With Apple?s recent announcement that they will move to Intel technology in 2006/7, the most common question I hear is, ?Should I hold off buying a new Apple computer?? The short answer is “yes,” but for most of those asking, not as long as you might think.
Switchers: Hold for Now
First, for those thinking of switching from Windows to Apple, you should likely hold off until you have the opportunity to choose between Apple?s new platforms and Microsoft?s next generation operating system. This is because both firms will be running hard against each other and you?ll see the best effort from both companies at that time; consequently, you’ll be able to make the most informed decision.
Switches from Apple to Windows are typically driven by a critical application, and if that is the driver, the announcement may suggest an alternative solution when Apple?s new hardware shows up. Rosetta, which is based on technology from Transitive, is a virtual machine technology. Transitive?s core product can handle both Windows and Linux, suggesting the possibility that you may be able to better run that critical application on the new Apple platform. We won?t know for sure until Rosetta actually shows up, but if you can wait, it would be wise to do so. In addition, you?ll probably find Longhorn a less costly platform to migrate to, which would also support the argument to hold onto Apple for now and revisit the decision to move once both products are in the market.
Apple Customers: Hold for bargains in Q3/4/1
How about if you were planning to stay on Apple and desperately need new hardware but now don?t want to buy because you know it soon will be obsolete? First, remember that hardware often becomes obsolete on a regular basis anyway, so what makes this different is the size of the change, not the change itself.
The magnitude of this change suggests that existing Apple hardware will become largely obsolete by 2008/9. Given that the recommended life cycle for desktop hardware is 3 years and laptop hardware is 2 years (and Apple hardware often enjoys longer than average lifecycles), concerns are valid. However, this simply means that if you need new hardware, you should buy with the understanding that the hardware?s life cycle will be shortened.
This suggests that you buy lower cost Apple hardware than you otherwise might have purchased to offset this shorter life cycle. Considering that moves like this typically result in a sharp decline in sales, and that sharp declines in sales generally result in heavy discounting, there should be some incredible deals on Apple hardware during the back-to-school and Christmas buying seasons. This will only get better as we enter the first quarter of next year, but I understand why most will likely prefer to have something fun and new for Christmas.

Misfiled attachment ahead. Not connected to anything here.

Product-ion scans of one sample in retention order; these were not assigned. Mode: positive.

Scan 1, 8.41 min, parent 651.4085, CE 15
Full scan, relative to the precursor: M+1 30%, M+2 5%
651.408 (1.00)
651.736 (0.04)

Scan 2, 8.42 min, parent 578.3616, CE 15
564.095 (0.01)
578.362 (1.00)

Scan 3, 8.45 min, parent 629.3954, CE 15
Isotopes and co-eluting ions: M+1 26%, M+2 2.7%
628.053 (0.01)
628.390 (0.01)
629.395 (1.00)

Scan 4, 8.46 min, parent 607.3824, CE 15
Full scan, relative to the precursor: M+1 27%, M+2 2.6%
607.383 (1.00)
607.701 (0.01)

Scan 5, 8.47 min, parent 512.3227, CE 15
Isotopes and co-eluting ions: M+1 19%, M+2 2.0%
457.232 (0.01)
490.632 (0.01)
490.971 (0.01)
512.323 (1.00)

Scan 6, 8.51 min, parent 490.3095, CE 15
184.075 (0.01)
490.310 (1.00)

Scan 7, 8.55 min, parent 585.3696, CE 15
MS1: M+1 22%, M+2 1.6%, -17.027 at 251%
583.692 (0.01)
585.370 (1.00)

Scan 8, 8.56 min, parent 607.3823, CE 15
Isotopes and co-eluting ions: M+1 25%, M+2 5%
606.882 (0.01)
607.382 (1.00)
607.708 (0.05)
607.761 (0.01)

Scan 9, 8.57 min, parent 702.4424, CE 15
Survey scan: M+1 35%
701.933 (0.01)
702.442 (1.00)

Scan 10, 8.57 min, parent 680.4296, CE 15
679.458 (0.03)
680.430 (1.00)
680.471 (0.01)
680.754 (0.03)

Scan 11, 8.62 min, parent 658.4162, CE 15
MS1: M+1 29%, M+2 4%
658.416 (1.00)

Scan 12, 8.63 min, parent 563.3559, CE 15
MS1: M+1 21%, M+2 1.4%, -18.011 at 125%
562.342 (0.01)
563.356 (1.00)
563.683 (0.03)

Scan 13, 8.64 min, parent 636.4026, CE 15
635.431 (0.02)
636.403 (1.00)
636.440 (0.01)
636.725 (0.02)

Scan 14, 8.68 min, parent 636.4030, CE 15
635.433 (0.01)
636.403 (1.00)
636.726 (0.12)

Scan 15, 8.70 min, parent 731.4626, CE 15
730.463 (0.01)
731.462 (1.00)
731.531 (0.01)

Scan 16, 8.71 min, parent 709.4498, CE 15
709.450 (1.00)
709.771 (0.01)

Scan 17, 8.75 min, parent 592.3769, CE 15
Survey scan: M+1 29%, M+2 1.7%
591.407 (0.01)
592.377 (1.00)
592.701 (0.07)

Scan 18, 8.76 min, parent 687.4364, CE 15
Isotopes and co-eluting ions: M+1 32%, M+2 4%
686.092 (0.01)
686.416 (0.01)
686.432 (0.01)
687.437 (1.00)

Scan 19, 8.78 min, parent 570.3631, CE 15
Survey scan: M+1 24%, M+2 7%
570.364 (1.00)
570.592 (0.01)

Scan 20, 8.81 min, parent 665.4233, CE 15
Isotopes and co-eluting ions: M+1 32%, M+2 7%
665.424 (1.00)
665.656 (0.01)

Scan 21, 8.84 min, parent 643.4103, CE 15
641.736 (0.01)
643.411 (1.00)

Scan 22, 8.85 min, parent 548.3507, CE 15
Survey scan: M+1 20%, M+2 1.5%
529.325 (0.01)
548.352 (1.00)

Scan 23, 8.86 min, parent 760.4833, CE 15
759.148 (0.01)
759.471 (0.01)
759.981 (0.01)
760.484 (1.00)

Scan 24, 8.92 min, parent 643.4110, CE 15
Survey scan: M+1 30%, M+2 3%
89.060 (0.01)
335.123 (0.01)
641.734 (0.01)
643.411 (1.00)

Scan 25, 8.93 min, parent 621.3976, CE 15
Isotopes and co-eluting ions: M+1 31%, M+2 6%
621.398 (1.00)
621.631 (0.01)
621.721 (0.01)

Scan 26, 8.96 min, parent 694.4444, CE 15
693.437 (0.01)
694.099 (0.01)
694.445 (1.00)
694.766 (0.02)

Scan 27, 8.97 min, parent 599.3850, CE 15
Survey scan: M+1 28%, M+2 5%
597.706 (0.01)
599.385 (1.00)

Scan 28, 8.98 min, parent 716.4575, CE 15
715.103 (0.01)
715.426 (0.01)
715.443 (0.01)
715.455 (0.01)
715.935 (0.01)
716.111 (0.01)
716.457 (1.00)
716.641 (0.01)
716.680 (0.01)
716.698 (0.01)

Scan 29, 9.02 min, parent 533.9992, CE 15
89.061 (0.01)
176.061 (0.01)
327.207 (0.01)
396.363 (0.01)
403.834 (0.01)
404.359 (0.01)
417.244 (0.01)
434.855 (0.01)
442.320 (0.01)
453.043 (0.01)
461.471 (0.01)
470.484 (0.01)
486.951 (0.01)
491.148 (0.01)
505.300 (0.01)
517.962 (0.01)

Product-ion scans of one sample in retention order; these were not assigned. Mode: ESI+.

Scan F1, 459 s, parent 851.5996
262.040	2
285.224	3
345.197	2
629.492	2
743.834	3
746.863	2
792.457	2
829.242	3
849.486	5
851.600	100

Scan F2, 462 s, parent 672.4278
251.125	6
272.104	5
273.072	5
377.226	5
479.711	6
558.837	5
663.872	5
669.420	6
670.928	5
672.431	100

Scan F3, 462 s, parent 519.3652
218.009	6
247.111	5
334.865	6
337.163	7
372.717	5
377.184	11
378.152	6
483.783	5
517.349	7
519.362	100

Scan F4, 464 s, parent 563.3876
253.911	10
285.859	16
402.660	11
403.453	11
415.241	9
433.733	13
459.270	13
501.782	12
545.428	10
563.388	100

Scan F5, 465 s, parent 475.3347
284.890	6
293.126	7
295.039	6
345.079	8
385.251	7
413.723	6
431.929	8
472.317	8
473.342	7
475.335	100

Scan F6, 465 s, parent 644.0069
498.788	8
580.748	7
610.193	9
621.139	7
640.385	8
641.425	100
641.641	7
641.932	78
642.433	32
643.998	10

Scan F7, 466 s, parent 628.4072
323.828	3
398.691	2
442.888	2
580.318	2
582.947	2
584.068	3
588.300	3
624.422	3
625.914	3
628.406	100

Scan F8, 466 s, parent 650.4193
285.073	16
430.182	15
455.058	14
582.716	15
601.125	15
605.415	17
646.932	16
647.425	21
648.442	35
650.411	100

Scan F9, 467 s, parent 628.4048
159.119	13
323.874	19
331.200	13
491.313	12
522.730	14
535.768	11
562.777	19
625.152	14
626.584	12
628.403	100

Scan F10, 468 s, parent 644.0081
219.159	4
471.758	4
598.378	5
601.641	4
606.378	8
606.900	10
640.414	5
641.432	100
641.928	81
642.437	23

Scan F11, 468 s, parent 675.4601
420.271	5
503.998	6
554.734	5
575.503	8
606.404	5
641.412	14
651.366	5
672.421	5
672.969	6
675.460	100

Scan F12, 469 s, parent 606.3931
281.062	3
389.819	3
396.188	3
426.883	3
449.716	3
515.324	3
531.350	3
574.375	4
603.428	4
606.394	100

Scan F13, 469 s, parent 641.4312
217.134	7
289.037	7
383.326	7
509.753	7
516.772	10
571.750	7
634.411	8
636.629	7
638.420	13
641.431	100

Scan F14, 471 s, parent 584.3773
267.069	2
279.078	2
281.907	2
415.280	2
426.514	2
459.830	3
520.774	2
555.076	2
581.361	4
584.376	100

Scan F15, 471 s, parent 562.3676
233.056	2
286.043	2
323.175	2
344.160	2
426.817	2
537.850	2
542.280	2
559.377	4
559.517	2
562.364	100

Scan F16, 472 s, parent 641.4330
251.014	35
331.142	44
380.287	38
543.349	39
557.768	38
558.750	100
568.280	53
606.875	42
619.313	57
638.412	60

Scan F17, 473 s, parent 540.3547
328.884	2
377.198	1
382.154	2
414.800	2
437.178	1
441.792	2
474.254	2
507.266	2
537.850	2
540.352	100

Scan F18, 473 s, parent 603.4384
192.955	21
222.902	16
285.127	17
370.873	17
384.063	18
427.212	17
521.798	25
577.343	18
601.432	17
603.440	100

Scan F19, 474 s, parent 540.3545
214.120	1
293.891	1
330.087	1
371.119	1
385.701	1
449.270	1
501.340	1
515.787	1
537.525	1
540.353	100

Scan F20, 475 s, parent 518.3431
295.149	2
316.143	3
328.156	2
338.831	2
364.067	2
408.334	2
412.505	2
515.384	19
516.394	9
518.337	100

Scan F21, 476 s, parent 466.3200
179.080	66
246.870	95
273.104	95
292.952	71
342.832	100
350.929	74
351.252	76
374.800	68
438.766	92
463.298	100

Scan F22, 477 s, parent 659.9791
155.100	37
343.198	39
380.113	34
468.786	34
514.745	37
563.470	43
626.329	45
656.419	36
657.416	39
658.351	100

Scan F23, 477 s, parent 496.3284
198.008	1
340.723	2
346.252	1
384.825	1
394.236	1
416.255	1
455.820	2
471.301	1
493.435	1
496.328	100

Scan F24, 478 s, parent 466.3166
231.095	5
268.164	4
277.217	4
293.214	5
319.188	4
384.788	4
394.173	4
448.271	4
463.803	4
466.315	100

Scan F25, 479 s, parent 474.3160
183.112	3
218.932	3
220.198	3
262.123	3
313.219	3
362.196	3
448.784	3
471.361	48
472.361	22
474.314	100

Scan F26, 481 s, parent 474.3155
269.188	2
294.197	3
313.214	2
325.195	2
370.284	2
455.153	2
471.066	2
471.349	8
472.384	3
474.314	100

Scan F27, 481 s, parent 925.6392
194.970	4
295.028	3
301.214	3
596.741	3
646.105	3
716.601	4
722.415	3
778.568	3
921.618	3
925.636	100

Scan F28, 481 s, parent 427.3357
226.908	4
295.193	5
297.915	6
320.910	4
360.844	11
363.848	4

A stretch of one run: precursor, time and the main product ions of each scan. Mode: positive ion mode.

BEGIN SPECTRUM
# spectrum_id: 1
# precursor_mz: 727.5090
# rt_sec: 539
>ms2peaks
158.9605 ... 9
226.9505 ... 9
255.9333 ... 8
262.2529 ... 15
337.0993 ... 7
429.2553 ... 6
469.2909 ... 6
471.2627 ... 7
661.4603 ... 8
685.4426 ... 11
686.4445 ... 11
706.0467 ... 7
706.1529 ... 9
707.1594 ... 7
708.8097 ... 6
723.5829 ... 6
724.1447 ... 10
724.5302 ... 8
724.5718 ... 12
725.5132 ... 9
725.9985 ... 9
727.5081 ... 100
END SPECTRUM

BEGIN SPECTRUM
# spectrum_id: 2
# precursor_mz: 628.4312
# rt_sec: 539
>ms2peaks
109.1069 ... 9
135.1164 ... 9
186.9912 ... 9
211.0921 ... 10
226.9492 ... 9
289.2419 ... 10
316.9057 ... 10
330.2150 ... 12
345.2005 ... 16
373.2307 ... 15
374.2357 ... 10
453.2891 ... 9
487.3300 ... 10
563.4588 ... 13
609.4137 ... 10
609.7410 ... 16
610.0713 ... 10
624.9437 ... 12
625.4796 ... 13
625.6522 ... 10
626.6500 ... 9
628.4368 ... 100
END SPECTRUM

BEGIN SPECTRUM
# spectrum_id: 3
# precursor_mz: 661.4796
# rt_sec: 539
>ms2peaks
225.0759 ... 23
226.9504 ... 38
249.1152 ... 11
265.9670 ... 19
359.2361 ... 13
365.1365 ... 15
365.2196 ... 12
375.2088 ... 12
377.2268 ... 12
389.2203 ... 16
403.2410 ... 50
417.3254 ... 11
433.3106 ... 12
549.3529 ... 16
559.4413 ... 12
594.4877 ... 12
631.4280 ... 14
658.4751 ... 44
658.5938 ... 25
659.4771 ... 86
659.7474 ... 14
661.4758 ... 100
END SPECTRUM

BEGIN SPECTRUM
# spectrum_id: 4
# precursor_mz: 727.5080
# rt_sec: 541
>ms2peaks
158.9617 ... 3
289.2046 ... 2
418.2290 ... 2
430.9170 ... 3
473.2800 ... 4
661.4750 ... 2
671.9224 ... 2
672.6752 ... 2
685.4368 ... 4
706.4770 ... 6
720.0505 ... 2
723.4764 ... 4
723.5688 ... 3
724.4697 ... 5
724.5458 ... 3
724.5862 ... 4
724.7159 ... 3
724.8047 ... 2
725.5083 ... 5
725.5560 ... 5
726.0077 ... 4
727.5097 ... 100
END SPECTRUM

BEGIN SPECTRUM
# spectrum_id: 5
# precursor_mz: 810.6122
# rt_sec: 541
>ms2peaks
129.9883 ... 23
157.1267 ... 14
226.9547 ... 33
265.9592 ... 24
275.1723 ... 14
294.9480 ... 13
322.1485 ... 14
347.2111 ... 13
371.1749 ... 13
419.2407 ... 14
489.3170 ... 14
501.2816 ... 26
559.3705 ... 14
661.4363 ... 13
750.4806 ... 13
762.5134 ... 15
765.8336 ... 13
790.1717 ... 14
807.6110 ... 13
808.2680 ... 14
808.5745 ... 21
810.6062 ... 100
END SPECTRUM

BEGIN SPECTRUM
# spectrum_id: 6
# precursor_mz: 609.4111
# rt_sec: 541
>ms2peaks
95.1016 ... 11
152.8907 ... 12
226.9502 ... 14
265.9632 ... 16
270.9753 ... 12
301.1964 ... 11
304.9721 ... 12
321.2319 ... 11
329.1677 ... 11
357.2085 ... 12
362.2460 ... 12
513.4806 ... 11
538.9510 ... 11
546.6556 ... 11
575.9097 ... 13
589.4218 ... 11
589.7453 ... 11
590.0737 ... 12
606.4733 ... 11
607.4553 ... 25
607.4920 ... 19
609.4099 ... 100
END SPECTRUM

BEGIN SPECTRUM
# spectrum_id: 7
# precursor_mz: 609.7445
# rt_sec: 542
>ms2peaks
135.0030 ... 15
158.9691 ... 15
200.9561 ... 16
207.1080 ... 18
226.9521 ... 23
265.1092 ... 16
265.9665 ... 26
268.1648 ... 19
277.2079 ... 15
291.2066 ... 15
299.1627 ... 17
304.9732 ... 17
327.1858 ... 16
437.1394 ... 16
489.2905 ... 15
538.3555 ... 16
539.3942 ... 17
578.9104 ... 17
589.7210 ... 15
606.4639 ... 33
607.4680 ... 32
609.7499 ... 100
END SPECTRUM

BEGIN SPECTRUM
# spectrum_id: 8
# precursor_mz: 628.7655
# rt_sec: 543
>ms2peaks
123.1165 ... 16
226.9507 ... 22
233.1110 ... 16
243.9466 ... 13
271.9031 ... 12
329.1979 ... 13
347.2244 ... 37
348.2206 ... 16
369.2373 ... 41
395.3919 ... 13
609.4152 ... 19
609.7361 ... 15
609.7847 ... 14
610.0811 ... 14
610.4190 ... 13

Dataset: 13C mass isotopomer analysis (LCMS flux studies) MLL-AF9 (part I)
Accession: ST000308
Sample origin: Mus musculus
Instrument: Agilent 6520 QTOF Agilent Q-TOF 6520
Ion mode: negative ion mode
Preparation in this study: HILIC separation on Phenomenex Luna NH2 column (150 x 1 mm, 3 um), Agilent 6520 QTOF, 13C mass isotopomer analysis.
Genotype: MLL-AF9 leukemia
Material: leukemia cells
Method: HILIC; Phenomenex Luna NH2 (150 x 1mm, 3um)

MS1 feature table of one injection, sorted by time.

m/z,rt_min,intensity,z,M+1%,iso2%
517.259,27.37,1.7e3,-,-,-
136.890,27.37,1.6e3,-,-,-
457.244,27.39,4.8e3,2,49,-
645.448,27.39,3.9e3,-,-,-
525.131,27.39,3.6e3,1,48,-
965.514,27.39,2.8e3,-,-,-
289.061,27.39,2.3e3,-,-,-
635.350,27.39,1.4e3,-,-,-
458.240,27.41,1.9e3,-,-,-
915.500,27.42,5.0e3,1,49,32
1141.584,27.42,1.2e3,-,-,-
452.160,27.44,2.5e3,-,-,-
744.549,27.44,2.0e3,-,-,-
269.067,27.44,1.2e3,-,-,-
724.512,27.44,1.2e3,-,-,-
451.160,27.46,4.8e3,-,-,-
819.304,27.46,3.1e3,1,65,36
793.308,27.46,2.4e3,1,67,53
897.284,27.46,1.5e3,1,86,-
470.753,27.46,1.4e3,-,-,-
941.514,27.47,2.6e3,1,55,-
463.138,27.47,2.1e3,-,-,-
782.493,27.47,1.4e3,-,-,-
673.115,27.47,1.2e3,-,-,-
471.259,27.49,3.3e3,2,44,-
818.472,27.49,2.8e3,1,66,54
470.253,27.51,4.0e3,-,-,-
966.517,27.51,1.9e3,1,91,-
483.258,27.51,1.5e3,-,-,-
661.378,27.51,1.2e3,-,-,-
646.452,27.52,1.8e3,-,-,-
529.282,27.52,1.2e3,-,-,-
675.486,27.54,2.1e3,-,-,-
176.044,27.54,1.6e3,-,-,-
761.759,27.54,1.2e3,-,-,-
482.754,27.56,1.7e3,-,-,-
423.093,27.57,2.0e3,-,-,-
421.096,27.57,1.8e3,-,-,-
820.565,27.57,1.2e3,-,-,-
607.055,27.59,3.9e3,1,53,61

As a result, my recommendation is to hold until the 4th quarter (or first quarter) if possible and make your considered purchase then. If Apple extends support beyond 2008, which is likely, your purchase only gets more valuable and you won?t feel driven to buy the initial run of Intel-based Apple products?which, due to supply, probably will be relatively expensive, and these new machines (because they will be vastly different) will probably be relatively buggy as well (at least for Apple.)
It occurs to me that Apple hardware, especially iMacs, should be really inexpensive in the 4th quarter unless Apple cuts back dramatically on manufacturing (which is possible.) I can?t think of a better deal for a PC for an elderly relative or a guest room (or possibly a kitchen) in your home. Mac Minis, because they are already aggressively priced, probably won?t see as big a discount. Since the G4-based notebooks are already well behind the technology curve, I don?t have a good sense yet as to how aggressive discounting will be. We?ll try to revisit this around the back-to-school time frame, when the discounting level on all of these products will be clearer.
Apple clearly has enough of a reserve to survive what will undoubtedly be a painful move, but it should leave them stronger than they were; that means abandoning them at this time would not be wise. In addition, such changes can result in some incredible buys, and shopping for those can be a lot of fun. Finally, if everyone stops buying Apple altogether, Apple will exit the market; that would be an incredibly bad thing for the PC market, which desperately needs a company like Apple to keep them focused on the user experience and not just raw technology.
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